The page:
Is Loki An Evil God in Norse Mythology? Get the Facts


Loki is a popular mythological figure with a complicated history. In the original Marvel movies, Loki plays the role of a bitter villain, and later on, his character becomes more sympathetic. But in the original Norse myths, is Loki actually an evil god?

Loki is not an evil god in Norse mythology. He is a god of chaos and trickery, but he’s not evil. As the god of mischief, he often plays tricks on human beings and the other gods. Sometimes his tricks result in death and destruction, but his intentions are never evil. 

This article will discuss why Loki is not evil and outline some of the things that the character does in the original Norse myths.

Loki evil Norse god
Is Loki evil or playful in Norse mythology? See below

What Evil Does Loki Do in Norse Mythology?

In Norse mythology, Loki performs several acts that result in great anger or tragedy from the gods. He isn’t evil, and his intentions aren’t malicious, but rather playful. 

Two of the major stories Loki appears in, the Lokasenna and the Death of Baldur, directly lead to the events of Ragnarok, the end-of-the-world myth in Norse mythology. These stories don’t illustrate evil but an innate sense of chaos and mischief.

Death of Baldur

Baldur is one of the most beloved gods in Asgard and the son of Odin and Frigg. Frigg loves Baldur so much that she went to everything in the world and made them swear not to harm Baldur. It became common for the gods to throw various items and weapons at Baldur and watch him leave completely unharmed.

Loki learned that mistletoe was the only thing that did not swear the oath against harming Baldur, so he created a spear of mistletoe and made sure Baldur was killed with it.

The gods were so upset that the whole world wept, and Frigg helplessly tried to save Baldur from the death goddess, Hel. This is by far the evilest thing that Loki does in the ancient Norse myths.

Lokasenna

In the Lokasenna, Loki arrives at a banquet for the gods to which he wasn’t invited. Loki exchanges insults with Odin, Odin’s wife, Frigg, and Thor’s wife, Sif. Thor finally interrupts and threatens Loki, which prompts him to finally leave.

Loki disguises himself as a salmon and hides in a waterfall, but the gods catch him. After the death of Baldur, which the gods also recognized as a sign of the coming of Ragnarok, they decide to bind Loki with chains in a cave. Loki has poison dripped on his face and will remain in this spot until the end of time.

Ragnarok

Technically, Ragnarok hasn’t happened yet. The Norse prophesied that a harsh winter will come and wipe out most of the life on earth at the end of the world. Meanwhile, most of the gods will face their enemies in a battle to the death. The world will then either end or be remade.

Loki plays an important role in Ragnarok. He will break free from the bindings of the gods and build an army of giants. Then, he will lead this army to destroy the world and eventually die in battle with the god Heimdall.

Loki in Norse myths
Is Loki’s family evil in Norse mythology? See below

Are Loki’s Family Members Evil?

Loki gave birth to several children in male and female form, but his most famous progeny, Jorgmungandr, Hel, and Fenrir, are also associated with “evil.” The giantess Angrboda conceives them with Loki, and all of them make intimidating figures in Norse mythology. But are they evil?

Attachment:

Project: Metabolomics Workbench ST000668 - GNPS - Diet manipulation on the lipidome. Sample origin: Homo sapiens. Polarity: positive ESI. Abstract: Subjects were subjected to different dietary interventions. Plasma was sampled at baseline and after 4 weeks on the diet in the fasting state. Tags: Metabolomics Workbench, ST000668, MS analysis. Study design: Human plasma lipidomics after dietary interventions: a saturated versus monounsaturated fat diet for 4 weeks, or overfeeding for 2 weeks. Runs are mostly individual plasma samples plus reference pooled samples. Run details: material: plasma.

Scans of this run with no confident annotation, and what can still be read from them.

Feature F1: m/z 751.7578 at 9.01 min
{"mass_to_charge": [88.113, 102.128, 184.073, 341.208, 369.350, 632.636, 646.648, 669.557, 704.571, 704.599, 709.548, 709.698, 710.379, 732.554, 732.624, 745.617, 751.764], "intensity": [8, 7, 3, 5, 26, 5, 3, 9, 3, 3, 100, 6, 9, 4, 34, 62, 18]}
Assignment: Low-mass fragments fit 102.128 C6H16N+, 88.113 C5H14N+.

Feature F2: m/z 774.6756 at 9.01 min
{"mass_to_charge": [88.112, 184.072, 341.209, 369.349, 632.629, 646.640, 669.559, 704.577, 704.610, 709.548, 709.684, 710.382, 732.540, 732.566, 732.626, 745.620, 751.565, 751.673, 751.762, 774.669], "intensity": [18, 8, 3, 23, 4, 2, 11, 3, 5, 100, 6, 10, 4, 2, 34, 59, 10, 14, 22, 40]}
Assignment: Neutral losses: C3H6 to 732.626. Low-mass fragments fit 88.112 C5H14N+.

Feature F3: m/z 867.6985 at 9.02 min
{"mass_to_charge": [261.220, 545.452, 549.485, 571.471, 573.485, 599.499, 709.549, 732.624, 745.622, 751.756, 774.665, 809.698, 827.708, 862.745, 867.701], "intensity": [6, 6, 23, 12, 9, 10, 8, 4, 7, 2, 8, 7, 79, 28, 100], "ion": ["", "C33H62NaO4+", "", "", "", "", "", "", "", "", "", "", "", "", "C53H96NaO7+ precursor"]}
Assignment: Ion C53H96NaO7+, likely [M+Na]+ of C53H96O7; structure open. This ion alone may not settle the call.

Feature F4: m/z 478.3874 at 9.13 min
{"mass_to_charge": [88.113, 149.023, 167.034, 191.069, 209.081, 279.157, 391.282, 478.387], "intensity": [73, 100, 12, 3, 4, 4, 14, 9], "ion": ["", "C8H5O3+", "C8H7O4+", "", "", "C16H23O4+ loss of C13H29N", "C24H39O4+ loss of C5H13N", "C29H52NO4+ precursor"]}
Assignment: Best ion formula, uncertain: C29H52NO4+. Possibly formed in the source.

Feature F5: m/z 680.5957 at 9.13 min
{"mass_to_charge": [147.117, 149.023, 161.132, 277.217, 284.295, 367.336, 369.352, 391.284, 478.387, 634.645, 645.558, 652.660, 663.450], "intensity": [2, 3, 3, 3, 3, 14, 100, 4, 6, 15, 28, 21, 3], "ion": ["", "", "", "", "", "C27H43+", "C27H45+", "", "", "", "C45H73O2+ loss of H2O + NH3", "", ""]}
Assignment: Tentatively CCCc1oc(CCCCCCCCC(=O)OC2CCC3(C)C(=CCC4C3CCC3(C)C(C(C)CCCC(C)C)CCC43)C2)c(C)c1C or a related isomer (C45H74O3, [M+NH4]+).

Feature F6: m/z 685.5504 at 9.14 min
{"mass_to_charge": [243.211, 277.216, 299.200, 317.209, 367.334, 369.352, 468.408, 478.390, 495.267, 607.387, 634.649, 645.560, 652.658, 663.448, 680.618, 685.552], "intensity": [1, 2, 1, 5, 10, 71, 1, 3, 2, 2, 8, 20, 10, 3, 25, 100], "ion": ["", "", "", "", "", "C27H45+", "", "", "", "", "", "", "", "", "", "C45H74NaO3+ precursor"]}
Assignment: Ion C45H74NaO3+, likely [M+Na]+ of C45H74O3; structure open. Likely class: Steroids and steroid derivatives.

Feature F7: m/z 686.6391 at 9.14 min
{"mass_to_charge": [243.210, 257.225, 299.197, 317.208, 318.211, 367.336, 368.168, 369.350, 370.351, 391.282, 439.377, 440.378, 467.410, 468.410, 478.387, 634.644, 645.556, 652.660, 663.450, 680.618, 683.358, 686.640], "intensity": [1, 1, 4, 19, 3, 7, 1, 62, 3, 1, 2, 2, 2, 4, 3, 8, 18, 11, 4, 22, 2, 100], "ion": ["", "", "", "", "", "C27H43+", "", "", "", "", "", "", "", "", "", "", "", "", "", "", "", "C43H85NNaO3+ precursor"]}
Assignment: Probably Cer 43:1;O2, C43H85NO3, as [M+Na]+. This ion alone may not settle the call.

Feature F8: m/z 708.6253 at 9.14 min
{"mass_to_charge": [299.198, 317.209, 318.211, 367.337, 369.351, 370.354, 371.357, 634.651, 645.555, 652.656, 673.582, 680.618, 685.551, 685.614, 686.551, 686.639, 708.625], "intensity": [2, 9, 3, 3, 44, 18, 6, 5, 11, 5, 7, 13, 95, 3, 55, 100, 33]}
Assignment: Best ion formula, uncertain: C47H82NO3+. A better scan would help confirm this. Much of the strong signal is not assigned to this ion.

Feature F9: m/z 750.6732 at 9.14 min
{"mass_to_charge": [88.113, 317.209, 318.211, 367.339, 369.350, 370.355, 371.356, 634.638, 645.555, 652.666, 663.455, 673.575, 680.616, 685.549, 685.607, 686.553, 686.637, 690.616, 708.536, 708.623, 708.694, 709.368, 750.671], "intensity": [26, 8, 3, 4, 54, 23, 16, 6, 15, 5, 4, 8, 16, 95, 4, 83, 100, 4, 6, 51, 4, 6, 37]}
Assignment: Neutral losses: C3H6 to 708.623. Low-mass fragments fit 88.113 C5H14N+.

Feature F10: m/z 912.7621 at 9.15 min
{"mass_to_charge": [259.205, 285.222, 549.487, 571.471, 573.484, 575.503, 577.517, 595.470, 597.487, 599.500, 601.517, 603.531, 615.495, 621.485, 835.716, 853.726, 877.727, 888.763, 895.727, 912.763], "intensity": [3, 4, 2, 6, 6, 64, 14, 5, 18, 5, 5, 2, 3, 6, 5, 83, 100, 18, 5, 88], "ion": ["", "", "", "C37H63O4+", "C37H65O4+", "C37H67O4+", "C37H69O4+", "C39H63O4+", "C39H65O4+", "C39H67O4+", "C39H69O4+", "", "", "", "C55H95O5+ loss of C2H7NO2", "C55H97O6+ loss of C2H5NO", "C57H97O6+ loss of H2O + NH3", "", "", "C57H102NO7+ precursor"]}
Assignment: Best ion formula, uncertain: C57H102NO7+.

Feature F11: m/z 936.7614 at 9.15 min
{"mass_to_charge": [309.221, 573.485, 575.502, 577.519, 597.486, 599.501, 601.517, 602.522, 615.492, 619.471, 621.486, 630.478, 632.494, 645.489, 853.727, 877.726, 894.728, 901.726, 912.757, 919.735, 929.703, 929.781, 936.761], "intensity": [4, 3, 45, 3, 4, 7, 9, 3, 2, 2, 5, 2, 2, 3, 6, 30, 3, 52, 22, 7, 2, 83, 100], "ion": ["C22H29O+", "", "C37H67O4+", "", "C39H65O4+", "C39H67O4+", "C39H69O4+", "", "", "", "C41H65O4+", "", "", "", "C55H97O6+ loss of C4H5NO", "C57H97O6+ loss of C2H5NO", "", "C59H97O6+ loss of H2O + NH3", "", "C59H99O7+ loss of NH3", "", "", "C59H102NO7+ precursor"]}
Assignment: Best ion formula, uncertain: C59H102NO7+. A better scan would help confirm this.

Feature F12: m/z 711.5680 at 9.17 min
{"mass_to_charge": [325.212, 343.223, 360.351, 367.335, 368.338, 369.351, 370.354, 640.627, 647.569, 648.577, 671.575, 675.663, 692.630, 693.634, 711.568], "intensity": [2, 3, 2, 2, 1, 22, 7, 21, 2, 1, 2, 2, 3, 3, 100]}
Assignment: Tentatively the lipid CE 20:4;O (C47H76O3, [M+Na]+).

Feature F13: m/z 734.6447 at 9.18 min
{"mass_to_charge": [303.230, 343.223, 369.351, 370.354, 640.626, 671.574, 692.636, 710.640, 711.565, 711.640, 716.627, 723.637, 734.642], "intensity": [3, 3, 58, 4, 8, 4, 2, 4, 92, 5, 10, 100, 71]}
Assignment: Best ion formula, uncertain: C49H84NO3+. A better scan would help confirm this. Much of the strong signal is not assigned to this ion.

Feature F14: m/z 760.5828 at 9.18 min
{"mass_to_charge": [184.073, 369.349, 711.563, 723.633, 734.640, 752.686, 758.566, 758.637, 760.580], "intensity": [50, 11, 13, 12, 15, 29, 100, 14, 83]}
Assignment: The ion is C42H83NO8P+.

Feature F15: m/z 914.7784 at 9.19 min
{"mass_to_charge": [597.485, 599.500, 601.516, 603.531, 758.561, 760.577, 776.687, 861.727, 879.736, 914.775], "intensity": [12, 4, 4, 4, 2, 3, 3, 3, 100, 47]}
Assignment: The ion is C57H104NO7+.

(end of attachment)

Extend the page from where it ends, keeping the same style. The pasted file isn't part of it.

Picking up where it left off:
Jormungandr

Jormungandr is a sea serpent that wraps around the world and holds its tail in its mouth. His natural enemy is Thor, and the two have several battles throughout the Norse tales. During Ragnarok, Jorgumandr and Thor will kill each other once and for all.

Jormungandr antagonizes Thor, but he is never represented as evil. He has a natural place in the cosmos, and his matches with Thor always end with neither one winning.

Hel 

Hel is the goddess of the underworld and one of Loki’s other children. The only myth in which she features prominently is the myth of Baldur, where Frigg begs her to release her beloved child. Hel responds that she will let Baldur live again if Frigg can get everything in the universe to weep for Baldur.

Loki, disguised as a giantess, refuses to weep, and so Baldur stays in the underworld with Hel.  

Hel is a little cruel and cold, but it would be a stretch to call her evil. Her role is to rule over the underworld and the dead. Making an exception for Baldur might betray her values.

Fenrir

Fenrir is a wolf who the gods learned early on was growing too strong to control. They chain him up but convince him that the practice is simply a test of his strength.

When Fenrir grows suspicious, the gods have a chain forged by the dwarves to hold him for eternity and place a sword in his mouth to keep his jaws open. Fenrir will remain there, tortured, until Ragnarok, when he will leave a path of destruction in his wake and then kill Odin.

Fenrir is destined to kill the ruler of Asgard, but his sympathetic tale of torture makes him impossible to classify as evil. He didn’t kill anyone before being chained up.

Just like Loki, none of his children could be called “evil” in the classical sense of the word.

Who Are Loki’s Enemies and Rivals in Norse Mythology?

Loki and the god Heimdallr are said to be natural enemies and are fated to kill each other in the events of Ragnarok. However, there are few other instances of the two interacting in mythology other than in the Lokasenna. Other than that, Loki has no rivals. 

He sometimes plays tricks on the gods that have disastrous results, but he also helps the gods at various times. He helps Thor find his hammer and gives birth to Odin’s favorite steed, Sleipner.

Conclusion

Just like Thor is innately honorable and Odin is innately wise, Loki is innately mischievous and chaotic. He’s neither good nor evil; simply complicated.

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